Mr. Sessions is challenging three state laws, SB54, AB103 and AB450. Together, they prohibit police from asking about immigration status, prevent them from turning over migrants to U.S. Immigration and Customs Enforcement or the Border Patrol, order businesses to refuse to cooperate with ICE, and task California investigators with probing the detention of every illegal immigrant held in the state.

The Justice Department says those state laws thwart national immigration policies, violating the Constitution and federal law.

California counters that the federal government can continue to enforce laws, but can’t commandeer help from local police.

SEE ALSO: Justice Department suing California over sanctuary laws

Agent Scott, in his sworn declaration filed in the case, says the laws go well beyond that to actively obstruct public safety and law enforcement.

In the drunken-driving case, he said his agents conducted a stop of a vehicle under their immigration powers. They found no immigration problems, but it was “obvious” the driver was intoxicated. The agents called the local Indio Police Department, but officers refused to respond “because the initial vehicle stop was immigration based.”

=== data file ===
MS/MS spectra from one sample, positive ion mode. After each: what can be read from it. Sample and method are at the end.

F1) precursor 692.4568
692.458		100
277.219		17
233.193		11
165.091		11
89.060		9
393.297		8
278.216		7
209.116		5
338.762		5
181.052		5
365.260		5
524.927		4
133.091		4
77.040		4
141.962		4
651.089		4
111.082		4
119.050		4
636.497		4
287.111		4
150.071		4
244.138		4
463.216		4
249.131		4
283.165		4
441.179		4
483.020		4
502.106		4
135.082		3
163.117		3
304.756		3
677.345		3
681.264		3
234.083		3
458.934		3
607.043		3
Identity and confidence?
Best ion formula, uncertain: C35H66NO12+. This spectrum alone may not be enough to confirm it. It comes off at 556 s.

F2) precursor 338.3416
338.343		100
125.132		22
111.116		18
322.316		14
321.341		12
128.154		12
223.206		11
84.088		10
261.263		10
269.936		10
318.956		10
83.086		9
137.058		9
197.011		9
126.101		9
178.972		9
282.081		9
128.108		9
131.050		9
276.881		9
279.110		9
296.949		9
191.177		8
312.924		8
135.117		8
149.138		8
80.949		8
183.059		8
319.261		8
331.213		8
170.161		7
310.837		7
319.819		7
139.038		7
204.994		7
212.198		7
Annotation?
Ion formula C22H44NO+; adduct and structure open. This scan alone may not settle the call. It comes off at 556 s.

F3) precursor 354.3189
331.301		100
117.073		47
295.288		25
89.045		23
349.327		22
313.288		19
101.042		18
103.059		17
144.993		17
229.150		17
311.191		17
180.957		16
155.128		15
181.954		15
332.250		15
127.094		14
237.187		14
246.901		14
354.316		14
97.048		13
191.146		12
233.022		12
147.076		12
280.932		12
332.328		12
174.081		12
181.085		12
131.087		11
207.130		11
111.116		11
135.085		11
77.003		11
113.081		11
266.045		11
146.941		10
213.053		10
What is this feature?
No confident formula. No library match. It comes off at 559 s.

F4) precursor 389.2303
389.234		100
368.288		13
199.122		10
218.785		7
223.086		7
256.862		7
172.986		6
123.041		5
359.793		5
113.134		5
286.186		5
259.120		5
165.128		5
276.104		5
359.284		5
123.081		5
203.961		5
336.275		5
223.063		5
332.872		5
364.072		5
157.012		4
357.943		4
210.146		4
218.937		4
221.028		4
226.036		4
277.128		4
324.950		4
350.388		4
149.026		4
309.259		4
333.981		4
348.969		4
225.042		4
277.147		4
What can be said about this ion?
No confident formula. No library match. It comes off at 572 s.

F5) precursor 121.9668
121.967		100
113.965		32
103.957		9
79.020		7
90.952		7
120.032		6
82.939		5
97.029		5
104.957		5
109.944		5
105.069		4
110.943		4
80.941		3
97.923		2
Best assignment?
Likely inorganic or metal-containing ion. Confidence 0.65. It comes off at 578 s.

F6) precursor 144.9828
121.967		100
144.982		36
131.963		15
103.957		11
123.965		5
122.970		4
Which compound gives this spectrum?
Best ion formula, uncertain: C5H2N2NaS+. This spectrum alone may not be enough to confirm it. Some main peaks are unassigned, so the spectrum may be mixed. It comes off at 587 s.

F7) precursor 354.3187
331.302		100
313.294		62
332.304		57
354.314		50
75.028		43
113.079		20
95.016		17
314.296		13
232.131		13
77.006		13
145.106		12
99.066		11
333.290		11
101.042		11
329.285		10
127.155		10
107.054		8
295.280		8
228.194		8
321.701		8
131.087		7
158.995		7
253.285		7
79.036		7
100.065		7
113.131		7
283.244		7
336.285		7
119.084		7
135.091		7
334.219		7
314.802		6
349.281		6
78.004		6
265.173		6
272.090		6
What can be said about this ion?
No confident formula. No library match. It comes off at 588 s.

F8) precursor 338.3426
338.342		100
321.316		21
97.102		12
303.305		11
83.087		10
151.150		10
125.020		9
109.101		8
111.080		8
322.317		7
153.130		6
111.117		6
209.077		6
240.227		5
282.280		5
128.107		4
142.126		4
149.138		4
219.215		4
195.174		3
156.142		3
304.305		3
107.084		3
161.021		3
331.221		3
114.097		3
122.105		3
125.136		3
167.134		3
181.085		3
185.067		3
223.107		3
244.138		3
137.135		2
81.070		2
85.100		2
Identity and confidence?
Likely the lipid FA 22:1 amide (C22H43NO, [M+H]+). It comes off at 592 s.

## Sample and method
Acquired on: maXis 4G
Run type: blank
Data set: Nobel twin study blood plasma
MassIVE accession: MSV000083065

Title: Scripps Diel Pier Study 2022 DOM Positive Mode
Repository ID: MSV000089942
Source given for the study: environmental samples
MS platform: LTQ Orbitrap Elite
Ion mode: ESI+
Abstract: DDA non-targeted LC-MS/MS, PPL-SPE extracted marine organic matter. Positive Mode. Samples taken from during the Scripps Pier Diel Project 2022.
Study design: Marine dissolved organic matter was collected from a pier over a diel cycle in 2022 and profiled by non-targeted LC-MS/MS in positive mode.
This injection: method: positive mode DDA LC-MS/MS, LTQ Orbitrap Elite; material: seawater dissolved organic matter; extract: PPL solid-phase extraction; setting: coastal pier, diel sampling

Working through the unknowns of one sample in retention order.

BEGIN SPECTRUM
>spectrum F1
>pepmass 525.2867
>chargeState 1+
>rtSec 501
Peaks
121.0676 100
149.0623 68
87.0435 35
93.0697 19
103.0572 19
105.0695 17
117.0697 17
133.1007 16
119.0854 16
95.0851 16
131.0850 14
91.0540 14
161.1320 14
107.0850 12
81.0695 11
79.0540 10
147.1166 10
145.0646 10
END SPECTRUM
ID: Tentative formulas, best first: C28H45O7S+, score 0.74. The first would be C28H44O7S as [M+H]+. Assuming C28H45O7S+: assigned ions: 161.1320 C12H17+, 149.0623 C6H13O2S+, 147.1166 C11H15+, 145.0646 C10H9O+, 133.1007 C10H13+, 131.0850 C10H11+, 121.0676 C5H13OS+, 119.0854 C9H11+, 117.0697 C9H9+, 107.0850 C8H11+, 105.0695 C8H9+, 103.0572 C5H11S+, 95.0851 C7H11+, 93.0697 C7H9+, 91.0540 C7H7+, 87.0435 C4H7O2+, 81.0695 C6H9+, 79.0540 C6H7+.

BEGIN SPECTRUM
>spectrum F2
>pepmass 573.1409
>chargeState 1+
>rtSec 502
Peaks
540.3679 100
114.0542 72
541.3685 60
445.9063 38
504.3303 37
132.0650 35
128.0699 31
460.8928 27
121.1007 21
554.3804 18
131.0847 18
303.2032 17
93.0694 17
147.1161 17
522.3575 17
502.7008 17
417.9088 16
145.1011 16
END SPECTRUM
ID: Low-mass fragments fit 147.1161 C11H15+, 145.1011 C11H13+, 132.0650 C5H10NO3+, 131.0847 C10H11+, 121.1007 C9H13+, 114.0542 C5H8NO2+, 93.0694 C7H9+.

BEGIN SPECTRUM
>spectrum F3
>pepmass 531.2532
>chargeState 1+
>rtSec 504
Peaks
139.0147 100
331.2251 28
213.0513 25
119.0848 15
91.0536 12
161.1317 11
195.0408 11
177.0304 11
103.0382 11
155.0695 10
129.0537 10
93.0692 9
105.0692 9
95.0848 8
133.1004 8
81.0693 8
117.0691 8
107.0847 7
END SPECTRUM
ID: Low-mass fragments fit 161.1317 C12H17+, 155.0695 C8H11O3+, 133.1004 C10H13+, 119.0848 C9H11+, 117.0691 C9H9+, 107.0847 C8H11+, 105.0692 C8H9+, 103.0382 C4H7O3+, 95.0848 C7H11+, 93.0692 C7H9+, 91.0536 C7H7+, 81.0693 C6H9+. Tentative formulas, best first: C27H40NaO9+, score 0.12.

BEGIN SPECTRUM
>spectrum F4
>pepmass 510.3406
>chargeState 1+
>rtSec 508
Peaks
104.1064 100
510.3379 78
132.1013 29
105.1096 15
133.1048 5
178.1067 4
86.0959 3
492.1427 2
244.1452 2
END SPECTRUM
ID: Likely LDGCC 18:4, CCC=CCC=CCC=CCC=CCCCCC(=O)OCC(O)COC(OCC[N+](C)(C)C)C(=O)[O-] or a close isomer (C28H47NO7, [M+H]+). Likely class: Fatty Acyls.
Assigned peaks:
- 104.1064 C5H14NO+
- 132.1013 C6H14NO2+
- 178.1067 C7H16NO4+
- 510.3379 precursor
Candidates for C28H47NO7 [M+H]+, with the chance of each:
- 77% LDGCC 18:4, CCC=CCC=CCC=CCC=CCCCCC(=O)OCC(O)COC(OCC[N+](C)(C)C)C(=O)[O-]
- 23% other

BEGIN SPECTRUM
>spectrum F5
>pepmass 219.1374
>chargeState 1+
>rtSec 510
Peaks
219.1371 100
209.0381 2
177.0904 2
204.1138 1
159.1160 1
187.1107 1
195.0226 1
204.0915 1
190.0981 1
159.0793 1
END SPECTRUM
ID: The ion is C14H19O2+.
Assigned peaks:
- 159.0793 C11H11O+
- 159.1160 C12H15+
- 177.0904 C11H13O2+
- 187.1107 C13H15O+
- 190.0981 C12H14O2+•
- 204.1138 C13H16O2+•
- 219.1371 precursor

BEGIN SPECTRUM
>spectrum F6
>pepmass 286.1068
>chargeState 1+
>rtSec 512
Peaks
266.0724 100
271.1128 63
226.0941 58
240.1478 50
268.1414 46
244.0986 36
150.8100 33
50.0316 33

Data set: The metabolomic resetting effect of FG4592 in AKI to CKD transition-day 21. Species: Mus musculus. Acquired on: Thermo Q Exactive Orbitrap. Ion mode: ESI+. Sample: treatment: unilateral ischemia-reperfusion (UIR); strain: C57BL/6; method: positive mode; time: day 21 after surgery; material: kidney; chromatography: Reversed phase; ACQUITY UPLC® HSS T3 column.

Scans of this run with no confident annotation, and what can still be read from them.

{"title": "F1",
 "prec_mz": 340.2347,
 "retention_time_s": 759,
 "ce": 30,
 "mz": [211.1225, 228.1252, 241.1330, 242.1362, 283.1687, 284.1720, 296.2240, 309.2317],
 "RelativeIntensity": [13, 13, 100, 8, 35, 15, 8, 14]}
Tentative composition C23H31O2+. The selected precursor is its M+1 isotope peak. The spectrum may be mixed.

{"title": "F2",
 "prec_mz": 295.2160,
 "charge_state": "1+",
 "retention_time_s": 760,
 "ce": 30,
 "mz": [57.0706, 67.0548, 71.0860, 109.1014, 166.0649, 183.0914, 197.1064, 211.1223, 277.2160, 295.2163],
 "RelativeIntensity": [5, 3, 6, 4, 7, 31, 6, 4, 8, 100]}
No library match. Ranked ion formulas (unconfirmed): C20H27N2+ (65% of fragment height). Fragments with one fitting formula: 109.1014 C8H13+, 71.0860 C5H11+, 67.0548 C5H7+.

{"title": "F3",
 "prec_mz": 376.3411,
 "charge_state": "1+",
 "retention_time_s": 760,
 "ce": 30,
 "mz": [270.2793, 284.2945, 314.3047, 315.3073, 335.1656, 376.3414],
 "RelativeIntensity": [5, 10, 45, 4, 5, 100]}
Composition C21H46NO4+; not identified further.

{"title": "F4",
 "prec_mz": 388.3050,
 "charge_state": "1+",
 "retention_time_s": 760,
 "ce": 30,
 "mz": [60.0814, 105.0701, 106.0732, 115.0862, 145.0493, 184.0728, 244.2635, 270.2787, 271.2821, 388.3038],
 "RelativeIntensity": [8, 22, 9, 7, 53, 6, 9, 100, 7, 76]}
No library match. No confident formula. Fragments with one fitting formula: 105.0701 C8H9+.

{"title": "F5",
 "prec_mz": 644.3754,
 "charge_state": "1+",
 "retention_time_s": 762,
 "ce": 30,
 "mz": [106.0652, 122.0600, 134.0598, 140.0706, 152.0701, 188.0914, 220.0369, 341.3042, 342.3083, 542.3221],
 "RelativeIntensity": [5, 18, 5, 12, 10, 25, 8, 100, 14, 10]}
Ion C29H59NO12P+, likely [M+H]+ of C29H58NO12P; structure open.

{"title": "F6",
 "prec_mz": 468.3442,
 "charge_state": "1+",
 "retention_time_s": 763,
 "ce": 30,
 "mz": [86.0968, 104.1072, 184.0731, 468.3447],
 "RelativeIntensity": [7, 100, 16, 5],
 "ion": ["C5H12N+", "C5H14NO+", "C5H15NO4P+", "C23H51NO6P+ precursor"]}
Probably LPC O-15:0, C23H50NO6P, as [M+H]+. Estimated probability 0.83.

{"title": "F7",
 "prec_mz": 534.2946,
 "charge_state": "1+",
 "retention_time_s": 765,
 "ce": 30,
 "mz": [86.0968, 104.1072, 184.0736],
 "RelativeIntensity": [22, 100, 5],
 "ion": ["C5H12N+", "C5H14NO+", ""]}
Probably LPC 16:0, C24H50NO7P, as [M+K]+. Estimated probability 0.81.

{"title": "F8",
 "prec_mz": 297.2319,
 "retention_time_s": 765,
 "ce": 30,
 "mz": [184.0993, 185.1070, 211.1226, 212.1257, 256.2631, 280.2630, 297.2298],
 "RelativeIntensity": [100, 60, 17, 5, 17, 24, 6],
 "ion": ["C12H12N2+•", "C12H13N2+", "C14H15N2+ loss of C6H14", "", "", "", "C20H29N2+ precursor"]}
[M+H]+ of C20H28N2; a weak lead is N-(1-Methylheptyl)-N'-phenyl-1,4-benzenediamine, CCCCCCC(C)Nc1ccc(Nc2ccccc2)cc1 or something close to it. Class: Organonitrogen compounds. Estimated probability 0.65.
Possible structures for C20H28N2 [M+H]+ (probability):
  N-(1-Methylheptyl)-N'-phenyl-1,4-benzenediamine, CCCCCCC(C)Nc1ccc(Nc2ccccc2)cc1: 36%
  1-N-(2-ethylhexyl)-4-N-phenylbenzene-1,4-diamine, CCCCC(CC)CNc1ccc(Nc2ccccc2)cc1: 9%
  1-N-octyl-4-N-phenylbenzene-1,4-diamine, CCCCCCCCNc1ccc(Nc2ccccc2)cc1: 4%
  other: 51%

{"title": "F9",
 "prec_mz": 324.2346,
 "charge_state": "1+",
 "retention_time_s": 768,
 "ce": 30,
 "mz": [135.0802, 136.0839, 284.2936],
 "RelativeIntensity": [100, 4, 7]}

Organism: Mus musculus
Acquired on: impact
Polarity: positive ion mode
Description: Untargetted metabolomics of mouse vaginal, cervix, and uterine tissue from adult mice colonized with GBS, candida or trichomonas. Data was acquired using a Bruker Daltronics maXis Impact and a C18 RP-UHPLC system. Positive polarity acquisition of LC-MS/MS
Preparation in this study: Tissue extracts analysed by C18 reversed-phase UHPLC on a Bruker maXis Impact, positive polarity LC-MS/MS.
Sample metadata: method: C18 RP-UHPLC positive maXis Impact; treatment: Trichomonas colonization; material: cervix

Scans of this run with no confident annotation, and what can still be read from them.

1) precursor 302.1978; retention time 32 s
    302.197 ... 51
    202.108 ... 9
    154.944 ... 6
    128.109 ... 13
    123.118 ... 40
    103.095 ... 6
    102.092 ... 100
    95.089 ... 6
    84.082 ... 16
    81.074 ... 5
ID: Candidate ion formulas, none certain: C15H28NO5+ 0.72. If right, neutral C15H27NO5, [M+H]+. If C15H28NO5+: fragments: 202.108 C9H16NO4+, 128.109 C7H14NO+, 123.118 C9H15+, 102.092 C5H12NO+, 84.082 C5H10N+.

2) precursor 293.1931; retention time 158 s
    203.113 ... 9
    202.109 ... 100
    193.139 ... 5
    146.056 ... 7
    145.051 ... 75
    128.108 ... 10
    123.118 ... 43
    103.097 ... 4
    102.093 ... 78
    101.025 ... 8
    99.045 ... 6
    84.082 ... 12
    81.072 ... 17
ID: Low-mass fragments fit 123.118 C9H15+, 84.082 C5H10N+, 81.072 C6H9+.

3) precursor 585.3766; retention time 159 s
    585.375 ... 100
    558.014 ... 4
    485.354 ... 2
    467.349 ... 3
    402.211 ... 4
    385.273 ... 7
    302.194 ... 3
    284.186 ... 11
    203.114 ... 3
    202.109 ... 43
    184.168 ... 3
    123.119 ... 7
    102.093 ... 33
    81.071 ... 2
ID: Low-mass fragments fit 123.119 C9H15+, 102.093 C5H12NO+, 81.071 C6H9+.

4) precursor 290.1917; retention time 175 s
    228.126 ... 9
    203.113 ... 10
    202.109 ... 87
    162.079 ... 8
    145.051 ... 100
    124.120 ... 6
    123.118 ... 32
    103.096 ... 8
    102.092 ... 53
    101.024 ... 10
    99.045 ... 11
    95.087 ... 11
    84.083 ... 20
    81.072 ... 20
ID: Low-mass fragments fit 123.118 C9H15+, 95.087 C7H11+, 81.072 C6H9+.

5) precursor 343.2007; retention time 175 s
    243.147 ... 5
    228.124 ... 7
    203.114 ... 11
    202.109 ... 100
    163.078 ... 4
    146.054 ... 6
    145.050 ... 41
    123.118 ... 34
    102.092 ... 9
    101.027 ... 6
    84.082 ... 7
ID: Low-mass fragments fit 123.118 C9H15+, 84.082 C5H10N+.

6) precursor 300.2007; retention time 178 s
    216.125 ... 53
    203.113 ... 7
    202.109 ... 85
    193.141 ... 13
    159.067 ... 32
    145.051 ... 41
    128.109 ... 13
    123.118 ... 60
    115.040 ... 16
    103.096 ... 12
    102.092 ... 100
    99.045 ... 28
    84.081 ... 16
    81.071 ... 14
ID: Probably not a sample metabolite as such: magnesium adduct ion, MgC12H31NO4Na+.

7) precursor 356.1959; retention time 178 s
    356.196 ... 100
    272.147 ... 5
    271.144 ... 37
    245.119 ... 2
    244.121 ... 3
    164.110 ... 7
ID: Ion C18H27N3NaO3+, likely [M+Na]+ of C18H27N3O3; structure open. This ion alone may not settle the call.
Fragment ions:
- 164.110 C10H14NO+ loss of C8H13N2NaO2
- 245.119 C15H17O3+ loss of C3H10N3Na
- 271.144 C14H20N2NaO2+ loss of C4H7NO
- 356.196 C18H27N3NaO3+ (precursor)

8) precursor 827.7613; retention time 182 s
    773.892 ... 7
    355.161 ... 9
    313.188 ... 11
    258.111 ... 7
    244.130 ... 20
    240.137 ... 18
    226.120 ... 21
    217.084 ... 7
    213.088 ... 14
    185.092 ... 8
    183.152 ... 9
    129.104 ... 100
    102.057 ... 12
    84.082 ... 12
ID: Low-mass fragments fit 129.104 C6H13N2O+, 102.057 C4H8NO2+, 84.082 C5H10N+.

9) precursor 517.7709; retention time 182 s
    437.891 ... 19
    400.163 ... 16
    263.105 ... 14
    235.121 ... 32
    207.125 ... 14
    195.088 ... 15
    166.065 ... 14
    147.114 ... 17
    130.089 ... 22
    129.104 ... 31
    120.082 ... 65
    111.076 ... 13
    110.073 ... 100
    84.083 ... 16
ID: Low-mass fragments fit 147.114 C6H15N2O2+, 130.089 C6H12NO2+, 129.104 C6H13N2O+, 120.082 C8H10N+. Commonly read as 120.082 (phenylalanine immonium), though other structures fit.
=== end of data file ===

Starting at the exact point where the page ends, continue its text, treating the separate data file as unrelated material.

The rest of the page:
“Under those circumstances, Border Patrol had no choice but to release the intoxicated subject to the public,” Agent Scott said.

The Washington Times provided Indio police with the documents, but the department didn’t respond.

Agent Scott also detailed another incident in which El Cajon police failed to respond as his agents called for help during a 20-mile highway chase through their jurisdiction.

“This declination for assistance occurred even though it involved a vehicle that failed to yield, endangering federal law enforcement and the public while traveling on a California Interstate and highway within their jurisdiction,” he said.

El Cajon police didn’t respond to a request for comment.

In the third incident involving the fake UPS truck, Agent Scott said a California Highway Patrol officer had pulled the vehicle over for an invalid registration. It turned out the plates were cloned and the vehicle was engaged in immigrant smuggling.

A Border Patrol agent pulled up to assist — a common courtesy among law enforcement agents who see another officer conducting a solo stop — and was able to take control of the immigration case, arresting the illegal immigrants and the driver.